The second top level sublist for the movement relation 113 describes the movement relational information of the scissors 104. Thus, the second level sublist thereof first names paper 114 with which a relation is established. Further, the first nested sublist for the cut 115 movement represents the fact that the function 116 thereof is to sever 117, that the start time 118 thereof is at contact 119, and that the speed 120 thereof is the translation speed of the scissors 121. Furthermore, the second nested sublist for the thrust 122 movement represents the fact that the function 123 thereof is to fix 124 (the paper), and that the start time 125 thereof is at contact 126.

FIG. 27 shows a list representing the information upon the semantic and movement relations of the part "paper", serving as the actor of the action "wrap", after the construction of the operational environment. The list, naming the part "paper" 148 as the first element thereof, further includes two sublists for the semantic relation 149 and the movment relation 155.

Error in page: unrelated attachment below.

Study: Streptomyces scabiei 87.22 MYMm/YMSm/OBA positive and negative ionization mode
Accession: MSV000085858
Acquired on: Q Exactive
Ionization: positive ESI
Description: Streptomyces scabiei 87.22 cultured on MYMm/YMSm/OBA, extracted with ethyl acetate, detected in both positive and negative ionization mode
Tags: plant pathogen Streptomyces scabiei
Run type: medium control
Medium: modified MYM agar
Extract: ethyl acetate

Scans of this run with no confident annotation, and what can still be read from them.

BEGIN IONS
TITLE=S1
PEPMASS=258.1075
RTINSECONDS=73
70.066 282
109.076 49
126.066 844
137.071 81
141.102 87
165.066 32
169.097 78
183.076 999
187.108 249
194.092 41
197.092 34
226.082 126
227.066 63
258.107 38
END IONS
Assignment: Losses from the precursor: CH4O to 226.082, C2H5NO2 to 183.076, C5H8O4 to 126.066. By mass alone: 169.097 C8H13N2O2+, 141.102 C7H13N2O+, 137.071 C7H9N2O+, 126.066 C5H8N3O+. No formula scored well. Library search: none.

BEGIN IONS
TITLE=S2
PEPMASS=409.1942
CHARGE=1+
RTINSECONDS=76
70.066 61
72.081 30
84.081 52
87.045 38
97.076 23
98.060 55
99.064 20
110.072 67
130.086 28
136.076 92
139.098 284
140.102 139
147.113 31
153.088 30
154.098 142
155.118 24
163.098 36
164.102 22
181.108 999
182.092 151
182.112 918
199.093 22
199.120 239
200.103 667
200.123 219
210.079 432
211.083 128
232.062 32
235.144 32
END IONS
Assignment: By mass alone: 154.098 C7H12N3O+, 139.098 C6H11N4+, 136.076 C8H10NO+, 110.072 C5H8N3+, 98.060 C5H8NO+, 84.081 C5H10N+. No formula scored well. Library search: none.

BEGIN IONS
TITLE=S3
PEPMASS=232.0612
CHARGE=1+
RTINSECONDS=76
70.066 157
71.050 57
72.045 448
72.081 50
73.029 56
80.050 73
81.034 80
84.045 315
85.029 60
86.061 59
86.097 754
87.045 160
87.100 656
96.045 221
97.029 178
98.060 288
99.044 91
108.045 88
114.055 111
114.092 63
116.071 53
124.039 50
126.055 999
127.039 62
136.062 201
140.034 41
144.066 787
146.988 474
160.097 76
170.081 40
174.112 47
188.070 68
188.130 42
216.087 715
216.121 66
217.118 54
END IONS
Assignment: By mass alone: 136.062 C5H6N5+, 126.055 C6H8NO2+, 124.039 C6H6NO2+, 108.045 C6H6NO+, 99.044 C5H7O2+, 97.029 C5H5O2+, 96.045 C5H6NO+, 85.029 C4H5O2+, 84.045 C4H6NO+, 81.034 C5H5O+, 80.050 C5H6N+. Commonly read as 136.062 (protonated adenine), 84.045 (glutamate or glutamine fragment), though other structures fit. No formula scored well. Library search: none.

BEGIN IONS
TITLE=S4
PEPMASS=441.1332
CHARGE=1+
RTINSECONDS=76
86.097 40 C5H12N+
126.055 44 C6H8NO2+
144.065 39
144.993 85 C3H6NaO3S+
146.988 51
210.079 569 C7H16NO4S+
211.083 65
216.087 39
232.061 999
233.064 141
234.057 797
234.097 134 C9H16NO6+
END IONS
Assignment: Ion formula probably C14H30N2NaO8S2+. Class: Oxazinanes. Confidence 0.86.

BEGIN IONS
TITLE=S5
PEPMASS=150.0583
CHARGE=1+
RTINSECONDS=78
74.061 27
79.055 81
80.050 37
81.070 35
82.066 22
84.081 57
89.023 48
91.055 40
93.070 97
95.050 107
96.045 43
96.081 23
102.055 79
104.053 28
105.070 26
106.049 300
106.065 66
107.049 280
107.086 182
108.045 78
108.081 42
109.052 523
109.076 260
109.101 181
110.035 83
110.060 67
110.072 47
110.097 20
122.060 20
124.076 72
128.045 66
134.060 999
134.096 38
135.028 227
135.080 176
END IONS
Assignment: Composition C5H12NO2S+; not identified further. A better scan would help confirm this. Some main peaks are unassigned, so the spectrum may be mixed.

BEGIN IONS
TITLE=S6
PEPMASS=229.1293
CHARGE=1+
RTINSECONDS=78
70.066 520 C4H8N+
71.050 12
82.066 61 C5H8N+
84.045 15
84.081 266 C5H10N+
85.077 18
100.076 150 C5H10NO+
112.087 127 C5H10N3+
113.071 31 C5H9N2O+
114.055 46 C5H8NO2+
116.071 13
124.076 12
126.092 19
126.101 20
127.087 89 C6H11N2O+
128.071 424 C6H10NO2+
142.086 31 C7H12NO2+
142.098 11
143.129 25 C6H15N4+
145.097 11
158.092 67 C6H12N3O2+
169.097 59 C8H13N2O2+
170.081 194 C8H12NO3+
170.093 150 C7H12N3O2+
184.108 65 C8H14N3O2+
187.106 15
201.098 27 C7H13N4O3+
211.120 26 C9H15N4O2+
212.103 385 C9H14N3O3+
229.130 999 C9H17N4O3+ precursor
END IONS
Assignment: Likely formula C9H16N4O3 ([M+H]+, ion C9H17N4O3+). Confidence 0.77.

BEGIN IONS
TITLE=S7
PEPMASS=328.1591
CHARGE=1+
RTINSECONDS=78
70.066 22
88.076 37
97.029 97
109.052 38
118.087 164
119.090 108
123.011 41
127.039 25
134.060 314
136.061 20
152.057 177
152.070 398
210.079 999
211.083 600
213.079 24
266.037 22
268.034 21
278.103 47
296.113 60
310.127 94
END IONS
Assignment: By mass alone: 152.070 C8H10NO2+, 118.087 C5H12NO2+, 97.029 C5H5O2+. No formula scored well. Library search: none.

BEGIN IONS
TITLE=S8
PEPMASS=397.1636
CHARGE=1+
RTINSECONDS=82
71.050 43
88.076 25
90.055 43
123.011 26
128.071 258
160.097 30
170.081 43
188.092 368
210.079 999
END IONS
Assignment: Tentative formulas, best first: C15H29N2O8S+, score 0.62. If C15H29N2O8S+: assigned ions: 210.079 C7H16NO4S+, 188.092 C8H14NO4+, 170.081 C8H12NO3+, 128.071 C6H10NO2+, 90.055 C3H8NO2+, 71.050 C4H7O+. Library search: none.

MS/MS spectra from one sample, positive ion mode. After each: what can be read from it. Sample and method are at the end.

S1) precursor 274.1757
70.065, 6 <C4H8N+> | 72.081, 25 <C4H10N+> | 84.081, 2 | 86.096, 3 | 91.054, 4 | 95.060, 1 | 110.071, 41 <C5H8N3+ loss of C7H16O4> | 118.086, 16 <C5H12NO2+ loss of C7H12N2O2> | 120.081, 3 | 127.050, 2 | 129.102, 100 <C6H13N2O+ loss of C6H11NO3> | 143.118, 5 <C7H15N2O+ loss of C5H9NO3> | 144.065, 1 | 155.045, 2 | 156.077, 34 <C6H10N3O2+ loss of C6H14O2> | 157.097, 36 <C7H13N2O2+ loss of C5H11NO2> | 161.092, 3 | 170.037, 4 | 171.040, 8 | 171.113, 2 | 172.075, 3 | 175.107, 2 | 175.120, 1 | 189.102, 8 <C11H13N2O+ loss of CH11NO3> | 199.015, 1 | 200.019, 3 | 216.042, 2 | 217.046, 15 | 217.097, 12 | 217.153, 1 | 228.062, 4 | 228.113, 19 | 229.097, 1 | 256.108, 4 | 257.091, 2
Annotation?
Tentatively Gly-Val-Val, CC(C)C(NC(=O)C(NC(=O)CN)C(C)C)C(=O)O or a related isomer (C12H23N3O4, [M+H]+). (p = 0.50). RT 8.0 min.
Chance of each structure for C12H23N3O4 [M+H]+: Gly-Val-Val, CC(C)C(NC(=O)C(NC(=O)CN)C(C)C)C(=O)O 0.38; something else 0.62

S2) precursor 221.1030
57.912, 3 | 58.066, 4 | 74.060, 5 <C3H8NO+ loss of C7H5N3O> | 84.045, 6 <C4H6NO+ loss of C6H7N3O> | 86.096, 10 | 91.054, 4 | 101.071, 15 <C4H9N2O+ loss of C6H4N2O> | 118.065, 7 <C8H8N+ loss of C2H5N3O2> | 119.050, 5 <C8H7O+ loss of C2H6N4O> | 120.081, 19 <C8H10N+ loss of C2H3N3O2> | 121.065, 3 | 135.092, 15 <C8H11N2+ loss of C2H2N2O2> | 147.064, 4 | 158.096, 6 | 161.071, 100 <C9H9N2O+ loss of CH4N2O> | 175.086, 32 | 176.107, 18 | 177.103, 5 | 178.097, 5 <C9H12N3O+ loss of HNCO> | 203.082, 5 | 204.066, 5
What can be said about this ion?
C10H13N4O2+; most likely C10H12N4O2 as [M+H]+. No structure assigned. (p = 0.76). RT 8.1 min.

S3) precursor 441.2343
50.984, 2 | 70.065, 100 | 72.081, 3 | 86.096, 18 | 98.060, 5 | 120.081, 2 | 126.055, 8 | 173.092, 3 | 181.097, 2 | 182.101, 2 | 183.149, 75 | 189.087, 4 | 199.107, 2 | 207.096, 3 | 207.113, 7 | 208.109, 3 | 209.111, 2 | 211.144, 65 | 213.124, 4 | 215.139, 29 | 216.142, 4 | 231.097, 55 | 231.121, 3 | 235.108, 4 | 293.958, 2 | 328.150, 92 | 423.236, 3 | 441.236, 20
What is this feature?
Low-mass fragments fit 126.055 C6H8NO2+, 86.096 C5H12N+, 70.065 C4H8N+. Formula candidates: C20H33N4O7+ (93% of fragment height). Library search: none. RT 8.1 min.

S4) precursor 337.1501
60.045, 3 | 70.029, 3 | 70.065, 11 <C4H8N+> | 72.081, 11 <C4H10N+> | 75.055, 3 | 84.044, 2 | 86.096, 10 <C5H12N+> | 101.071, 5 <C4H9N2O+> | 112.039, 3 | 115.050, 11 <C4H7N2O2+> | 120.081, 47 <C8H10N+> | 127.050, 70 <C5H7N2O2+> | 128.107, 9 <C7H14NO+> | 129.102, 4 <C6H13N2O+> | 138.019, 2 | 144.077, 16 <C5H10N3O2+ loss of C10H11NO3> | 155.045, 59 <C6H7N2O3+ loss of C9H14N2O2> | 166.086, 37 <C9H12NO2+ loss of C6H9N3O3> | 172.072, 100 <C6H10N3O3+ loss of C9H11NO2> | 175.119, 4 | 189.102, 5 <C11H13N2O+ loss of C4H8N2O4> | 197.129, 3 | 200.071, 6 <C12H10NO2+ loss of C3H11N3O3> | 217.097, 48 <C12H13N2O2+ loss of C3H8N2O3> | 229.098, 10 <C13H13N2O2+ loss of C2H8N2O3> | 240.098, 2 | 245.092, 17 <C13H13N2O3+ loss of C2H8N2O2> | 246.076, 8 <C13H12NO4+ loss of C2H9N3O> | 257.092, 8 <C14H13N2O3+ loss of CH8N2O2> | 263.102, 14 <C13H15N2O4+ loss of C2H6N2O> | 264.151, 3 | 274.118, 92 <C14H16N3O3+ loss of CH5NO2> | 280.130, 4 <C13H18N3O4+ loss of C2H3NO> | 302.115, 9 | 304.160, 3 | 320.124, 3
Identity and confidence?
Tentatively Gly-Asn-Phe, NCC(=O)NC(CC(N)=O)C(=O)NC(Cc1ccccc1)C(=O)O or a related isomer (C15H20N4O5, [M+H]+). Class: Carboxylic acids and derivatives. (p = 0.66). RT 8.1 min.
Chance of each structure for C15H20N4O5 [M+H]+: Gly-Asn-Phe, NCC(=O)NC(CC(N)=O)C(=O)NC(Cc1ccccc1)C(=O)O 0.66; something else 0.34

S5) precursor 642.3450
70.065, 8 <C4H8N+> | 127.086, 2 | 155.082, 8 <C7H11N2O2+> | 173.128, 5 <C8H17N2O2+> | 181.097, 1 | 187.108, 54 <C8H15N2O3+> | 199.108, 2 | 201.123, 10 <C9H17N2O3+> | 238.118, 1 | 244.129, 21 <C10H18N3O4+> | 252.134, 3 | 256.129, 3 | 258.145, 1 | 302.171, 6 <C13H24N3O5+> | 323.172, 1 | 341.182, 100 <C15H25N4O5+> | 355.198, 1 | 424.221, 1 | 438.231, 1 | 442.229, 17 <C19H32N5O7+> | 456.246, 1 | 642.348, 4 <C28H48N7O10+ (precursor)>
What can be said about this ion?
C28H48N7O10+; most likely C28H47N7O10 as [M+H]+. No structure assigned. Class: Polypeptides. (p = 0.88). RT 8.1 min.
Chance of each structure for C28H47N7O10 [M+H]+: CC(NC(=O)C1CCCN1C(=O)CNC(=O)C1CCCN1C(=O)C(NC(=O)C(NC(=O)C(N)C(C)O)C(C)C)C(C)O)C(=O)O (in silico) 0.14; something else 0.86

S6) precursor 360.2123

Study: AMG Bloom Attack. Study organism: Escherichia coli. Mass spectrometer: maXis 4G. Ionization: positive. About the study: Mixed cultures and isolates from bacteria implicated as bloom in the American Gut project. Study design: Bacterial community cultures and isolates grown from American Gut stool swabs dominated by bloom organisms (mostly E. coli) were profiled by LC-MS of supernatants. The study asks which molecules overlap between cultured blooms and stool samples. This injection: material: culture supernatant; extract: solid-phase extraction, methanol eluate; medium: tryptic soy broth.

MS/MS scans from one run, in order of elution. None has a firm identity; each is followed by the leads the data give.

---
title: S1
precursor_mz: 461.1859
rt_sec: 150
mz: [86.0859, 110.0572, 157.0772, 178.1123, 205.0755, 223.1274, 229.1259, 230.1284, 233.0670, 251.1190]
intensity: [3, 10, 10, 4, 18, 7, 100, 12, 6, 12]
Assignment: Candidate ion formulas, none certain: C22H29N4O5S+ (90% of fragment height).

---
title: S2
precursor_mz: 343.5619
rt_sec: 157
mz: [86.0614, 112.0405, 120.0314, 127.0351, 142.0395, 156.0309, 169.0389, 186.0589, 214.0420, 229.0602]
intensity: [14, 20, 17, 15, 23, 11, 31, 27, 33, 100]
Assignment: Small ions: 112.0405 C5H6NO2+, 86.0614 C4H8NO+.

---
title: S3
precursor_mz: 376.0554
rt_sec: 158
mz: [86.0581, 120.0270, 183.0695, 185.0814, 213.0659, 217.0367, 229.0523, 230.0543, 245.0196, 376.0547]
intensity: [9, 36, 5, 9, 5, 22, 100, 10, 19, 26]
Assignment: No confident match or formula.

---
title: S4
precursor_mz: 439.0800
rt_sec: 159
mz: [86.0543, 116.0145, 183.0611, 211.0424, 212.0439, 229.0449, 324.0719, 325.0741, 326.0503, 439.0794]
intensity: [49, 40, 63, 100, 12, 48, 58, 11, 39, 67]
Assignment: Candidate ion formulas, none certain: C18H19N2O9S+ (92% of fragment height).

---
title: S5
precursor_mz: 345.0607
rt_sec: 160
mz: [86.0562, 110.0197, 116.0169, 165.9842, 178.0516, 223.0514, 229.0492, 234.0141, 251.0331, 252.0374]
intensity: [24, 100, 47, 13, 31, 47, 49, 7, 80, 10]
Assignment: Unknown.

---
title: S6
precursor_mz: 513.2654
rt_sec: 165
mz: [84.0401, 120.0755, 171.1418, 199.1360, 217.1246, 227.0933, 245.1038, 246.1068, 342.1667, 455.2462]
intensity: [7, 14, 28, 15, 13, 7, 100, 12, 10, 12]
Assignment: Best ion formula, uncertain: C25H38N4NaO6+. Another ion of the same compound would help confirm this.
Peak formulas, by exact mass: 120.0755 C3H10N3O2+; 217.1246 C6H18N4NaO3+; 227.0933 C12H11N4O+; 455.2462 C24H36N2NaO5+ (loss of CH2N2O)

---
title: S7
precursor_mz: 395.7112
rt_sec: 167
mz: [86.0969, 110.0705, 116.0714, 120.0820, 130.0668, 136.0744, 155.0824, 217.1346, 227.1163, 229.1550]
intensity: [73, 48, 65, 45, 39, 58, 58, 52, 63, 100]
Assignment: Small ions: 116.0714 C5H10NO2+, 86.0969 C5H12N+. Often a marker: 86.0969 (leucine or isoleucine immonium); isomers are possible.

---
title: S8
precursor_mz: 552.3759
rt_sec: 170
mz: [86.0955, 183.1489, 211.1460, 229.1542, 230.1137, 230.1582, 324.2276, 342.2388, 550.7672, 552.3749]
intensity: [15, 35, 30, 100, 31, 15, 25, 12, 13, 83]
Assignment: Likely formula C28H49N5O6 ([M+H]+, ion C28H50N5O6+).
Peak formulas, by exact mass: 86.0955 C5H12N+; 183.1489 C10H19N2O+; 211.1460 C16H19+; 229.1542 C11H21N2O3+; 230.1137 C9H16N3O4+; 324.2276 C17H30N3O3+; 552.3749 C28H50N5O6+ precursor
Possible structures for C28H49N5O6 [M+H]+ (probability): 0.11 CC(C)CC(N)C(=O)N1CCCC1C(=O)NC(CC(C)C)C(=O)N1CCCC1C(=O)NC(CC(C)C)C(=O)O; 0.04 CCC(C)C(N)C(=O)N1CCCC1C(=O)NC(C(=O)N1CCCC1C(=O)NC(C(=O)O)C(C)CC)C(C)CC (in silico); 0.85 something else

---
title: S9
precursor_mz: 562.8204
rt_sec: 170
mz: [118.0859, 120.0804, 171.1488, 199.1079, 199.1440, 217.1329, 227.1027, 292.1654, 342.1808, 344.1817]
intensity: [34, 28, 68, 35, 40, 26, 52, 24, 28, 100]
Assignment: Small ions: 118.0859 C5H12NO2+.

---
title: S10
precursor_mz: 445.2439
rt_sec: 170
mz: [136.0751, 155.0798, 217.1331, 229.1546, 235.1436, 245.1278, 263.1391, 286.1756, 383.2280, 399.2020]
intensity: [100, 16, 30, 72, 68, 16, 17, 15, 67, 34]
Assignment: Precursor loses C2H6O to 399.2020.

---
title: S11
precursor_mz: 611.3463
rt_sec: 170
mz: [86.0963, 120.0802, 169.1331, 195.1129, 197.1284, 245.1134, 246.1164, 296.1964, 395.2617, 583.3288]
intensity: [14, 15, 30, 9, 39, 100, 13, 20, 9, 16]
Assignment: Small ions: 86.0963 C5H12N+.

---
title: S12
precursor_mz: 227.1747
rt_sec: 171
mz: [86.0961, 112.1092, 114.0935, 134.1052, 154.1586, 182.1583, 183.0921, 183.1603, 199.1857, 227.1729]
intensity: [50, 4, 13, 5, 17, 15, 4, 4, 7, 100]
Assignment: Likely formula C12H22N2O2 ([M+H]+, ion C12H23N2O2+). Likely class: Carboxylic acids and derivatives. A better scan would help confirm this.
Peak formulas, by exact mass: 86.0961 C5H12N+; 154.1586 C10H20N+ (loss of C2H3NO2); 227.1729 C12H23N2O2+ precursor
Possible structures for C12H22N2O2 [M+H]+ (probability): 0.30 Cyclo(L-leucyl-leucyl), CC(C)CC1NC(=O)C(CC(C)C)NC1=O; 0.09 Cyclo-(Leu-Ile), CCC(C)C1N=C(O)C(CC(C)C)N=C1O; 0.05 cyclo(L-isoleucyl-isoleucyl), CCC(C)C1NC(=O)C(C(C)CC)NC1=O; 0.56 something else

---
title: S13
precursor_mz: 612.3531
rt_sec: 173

The sublist for the semantic relation 149 includes a nested sublist naming the scissors 150 as the object of action and including further sublists representing the mutual relationships: a first sublist consisting of the attribute key "contact" 151 and the attribute value "wrap" corresponding thereto; and a second sublist consisting of the attribute key "non-contact" 153 and the attribute value "non-interference" 154 corresponding thereto.

The sublist for the movement relation 155 includes a nested sublist naming the scissors 156 as the object of action and including a further nested sublist representing the mutual relationships. The nested sublist first names "wrap" 157 as action, and further includes sublists consisting of: the attribute key "function" 158 and the attribute value "cover" 159 corresponding thereto; and the attribute key "start time" 160 and the attribute value "contact" 161 corresponding thereto.